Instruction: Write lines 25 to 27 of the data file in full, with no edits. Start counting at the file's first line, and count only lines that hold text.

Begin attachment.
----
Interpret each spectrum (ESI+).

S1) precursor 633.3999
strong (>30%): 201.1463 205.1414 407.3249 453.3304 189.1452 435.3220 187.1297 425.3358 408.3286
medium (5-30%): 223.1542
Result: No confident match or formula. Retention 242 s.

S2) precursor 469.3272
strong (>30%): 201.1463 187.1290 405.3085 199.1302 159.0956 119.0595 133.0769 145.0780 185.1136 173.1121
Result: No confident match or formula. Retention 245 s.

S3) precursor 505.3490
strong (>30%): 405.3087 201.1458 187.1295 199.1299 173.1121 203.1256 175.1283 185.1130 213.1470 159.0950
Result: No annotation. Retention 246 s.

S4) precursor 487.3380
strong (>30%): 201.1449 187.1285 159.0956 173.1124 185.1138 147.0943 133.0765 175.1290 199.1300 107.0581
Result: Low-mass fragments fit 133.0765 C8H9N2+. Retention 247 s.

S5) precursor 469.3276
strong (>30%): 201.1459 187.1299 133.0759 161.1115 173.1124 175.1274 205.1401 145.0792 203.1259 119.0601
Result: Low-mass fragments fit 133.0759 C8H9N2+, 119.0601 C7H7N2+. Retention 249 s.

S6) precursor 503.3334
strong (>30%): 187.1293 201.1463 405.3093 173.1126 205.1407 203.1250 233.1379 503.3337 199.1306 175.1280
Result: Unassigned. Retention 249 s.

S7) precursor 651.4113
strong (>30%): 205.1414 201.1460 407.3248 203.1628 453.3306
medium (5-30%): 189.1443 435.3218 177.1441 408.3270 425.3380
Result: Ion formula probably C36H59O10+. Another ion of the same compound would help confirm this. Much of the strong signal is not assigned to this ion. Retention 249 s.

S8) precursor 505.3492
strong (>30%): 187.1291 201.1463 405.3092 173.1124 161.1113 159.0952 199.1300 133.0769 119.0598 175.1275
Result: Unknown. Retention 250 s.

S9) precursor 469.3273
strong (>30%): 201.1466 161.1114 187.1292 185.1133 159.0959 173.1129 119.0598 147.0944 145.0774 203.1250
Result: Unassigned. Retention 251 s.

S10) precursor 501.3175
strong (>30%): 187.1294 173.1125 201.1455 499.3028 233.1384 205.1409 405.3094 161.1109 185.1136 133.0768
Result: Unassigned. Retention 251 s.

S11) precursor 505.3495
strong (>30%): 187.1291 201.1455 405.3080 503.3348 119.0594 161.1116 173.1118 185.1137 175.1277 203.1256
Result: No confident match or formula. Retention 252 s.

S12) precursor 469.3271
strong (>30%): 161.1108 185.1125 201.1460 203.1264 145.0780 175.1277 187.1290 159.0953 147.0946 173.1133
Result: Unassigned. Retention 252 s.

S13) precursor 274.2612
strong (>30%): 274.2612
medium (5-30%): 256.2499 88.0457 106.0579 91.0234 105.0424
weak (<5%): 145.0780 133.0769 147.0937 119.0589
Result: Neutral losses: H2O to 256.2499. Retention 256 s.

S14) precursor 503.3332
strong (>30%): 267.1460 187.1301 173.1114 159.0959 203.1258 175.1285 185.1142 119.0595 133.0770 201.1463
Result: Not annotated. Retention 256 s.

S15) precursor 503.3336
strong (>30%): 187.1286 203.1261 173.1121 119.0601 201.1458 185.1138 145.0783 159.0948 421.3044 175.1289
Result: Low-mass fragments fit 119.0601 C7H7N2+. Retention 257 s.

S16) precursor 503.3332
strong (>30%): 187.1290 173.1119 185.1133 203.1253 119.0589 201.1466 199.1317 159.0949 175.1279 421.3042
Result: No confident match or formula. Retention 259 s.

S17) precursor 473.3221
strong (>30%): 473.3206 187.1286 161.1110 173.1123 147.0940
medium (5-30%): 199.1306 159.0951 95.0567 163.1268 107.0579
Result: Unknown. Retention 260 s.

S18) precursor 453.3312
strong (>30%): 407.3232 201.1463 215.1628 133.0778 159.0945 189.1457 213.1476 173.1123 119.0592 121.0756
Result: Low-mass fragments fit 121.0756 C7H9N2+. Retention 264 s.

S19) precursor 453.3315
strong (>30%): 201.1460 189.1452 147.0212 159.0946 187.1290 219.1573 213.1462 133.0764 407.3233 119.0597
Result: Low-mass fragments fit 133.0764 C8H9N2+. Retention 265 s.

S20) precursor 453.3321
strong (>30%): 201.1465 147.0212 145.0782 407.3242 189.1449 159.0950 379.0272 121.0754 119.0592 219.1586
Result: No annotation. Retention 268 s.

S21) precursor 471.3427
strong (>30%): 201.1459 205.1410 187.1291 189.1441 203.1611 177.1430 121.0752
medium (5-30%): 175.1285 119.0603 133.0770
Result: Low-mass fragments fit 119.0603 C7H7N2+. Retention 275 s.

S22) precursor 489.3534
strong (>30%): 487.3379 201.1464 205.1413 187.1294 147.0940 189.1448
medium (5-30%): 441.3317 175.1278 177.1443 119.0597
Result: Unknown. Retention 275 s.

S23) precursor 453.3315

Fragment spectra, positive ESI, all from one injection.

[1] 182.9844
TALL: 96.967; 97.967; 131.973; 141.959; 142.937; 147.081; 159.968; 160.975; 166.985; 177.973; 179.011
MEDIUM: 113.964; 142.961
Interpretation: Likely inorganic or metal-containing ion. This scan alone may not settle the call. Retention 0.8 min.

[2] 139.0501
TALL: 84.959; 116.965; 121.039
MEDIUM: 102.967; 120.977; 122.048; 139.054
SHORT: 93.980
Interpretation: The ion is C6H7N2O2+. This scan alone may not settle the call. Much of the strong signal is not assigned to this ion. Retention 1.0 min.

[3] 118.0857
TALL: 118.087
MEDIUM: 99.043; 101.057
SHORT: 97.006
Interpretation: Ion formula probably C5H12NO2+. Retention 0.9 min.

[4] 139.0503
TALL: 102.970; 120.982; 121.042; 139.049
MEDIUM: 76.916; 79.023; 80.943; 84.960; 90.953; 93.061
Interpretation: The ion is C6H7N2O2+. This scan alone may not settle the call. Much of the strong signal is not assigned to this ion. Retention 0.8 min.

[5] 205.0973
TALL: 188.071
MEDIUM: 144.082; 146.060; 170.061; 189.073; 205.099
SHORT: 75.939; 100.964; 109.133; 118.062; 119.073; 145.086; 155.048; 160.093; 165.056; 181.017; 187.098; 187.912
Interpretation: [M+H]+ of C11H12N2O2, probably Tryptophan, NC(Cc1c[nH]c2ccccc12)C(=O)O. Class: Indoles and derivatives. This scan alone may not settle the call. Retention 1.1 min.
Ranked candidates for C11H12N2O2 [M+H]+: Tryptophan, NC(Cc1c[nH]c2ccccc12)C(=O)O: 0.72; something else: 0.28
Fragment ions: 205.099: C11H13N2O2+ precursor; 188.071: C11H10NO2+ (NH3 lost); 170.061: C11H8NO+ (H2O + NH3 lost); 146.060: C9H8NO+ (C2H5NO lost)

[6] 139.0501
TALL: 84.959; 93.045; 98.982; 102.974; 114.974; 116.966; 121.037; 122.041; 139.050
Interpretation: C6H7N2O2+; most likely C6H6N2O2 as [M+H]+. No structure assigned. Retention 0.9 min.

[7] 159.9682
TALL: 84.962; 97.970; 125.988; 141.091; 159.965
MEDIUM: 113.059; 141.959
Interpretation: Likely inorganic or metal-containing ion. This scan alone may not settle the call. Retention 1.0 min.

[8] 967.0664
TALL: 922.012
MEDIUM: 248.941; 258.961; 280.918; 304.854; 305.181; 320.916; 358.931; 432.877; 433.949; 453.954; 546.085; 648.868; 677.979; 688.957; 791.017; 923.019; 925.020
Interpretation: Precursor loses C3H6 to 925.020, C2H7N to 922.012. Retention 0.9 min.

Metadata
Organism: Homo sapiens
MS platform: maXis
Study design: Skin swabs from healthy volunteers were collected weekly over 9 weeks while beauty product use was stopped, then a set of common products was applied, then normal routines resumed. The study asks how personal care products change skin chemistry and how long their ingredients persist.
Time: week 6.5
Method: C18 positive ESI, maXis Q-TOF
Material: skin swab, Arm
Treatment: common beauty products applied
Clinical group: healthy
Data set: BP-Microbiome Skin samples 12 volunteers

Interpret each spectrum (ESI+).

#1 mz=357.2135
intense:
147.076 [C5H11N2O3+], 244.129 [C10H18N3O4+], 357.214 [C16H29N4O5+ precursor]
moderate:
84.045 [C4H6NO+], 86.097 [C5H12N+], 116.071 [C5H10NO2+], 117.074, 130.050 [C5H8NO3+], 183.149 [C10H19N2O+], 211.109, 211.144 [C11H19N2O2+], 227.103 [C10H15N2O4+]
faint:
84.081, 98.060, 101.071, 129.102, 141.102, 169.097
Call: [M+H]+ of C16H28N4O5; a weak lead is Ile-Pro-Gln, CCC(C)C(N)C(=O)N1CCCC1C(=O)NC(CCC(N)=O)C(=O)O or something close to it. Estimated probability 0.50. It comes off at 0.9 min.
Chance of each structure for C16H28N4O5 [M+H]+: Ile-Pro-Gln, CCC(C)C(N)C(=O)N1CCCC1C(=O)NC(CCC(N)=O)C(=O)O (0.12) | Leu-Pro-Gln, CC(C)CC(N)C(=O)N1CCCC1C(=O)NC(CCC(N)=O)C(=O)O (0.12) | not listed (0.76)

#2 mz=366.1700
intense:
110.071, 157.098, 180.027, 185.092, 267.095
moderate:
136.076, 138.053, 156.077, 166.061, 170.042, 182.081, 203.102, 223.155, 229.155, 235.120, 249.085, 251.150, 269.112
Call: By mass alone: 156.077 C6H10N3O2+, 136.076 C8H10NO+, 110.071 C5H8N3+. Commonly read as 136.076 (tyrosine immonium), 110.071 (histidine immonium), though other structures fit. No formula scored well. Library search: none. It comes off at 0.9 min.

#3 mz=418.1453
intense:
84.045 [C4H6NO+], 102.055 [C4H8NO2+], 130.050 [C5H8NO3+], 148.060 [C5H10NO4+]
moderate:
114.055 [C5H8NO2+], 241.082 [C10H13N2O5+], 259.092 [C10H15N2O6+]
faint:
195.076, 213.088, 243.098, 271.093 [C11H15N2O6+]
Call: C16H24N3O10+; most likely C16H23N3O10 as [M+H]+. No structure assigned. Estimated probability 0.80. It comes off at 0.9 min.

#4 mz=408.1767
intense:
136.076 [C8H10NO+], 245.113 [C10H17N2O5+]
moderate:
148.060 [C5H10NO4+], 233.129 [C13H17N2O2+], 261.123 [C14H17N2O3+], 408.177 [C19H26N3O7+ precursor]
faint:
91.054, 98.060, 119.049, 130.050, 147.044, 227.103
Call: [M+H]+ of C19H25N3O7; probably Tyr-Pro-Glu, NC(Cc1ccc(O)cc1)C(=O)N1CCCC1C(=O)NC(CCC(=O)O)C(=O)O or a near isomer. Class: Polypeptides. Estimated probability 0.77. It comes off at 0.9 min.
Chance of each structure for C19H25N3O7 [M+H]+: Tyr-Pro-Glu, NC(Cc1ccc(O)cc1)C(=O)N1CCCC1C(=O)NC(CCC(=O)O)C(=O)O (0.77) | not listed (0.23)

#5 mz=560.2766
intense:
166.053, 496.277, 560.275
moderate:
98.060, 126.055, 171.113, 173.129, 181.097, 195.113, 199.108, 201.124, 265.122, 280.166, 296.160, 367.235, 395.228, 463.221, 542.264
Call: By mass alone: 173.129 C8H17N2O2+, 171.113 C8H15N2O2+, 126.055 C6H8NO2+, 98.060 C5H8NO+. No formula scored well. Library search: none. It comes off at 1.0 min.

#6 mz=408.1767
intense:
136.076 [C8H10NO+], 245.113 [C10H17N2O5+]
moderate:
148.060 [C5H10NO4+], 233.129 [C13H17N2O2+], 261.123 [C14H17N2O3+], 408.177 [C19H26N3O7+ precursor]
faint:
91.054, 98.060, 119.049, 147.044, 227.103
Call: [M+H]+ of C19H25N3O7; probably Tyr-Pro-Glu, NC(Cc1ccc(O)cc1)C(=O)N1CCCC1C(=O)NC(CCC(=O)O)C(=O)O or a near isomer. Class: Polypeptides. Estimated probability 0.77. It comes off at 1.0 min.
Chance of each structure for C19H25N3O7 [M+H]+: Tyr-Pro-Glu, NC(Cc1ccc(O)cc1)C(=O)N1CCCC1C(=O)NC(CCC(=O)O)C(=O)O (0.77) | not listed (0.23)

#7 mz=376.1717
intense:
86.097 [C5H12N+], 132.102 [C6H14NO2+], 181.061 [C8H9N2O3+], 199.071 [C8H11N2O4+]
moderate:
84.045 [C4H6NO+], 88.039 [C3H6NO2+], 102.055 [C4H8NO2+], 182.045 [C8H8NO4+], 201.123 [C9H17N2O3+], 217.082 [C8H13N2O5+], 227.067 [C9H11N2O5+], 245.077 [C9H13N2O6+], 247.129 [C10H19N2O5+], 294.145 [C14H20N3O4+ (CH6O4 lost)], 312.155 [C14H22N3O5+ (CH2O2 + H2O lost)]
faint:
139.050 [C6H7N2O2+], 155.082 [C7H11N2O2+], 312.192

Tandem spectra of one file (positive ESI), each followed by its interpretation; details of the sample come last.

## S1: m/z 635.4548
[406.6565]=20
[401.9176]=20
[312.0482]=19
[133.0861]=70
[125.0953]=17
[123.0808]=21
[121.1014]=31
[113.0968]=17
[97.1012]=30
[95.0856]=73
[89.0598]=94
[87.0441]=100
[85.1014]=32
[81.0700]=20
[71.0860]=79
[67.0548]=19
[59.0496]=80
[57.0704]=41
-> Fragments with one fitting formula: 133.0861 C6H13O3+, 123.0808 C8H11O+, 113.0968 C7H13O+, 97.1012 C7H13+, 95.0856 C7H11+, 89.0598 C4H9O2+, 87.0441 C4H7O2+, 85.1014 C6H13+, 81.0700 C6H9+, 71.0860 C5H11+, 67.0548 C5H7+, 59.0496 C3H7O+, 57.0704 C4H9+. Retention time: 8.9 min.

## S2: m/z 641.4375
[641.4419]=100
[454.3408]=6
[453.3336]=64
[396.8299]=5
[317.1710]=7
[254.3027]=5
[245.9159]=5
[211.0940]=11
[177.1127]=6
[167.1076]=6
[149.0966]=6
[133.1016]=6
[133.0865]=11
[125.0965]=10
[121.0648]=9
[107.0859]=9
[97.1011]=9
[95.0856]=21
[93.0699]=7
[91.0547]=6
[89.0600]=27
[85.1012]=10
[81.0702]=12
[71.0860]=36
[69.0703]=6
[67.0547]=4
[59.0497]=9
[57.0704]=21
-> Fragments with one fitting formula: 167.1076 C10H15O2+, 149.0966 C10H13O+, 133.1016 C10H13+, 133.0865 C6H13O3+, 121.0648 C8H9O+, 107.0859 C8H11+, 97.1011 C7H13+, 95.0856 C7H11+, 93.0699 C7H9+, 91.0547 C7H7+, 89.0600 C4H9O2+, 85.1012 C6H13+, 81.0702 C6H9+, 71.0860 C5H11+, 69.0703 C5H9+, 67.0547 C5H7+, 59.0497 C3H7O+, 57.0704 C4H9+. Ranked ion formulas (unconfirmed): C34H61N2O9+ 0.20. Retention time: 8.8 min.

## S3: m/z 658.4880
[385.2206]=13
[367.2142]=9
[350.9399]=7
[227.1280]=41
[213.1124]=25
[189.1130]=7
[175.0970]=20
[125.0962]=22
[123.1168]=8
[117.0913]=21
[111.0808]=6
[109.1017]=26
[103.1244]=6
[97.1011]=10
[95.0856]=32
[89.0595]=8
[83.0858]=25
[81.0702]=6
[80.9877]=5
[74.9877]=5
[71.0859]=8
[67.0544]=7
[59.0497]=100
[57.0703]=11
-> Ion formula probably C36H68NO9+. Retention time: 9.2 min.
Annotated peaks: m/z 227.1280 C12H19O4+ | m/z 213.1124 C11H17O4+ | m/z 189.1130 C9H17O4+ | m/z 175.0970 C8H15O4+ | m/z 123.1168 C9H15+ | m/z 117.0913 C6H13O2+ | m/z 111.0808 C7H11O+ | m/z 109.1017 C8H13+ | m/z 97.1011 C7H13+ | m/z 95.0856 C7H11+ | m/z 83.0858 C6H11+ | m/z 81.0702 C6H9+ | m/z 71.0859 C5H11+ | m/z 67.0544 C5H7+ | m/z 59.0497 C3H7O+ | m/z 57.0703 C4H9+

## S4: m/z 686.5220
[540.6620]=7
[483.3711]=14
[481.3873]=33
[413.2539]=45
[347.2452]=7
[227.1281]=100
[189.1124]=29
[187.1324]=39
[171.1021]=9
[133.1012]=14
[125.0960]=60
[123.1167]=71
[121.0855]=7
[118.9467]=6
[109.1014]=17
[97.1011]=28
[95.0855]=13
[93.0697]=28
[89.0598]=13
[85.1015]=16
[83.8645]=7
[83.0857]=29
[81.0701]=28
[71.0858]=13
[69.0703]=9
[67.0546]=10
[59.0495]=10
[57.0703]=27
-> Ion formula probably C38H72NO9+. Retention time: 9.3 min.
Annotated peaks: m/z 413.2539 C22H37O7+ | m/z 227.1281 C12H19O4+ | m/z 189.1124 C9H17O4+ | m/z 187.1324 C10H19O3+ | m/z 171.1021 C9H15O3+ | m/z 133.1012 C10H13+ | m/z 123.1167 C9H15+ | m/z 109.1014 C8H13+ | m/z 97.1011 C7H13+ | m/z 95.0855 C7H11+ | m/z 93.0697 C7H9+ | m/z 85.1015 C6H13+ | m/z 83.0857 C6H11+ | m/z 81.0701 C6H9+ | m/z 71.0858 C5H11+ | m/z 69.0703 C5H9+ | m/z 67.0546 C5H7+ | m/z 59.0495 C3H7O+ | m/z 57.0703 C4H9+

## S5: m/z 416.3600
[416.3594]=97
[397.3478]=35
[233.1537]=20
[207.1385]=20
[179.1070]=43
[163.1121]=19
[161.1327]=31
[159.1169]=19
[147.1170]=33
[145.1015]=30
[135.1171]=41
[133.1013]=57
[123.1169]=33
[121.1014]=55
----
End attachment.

S8) precursor 505.3492
strong (>30%): 187.1291 201.1463 405.3092 173.1124 161.1113 159.0952 199.1300 133.0769 119.0598 175.1275
Result: Unknown. Retention 250 s.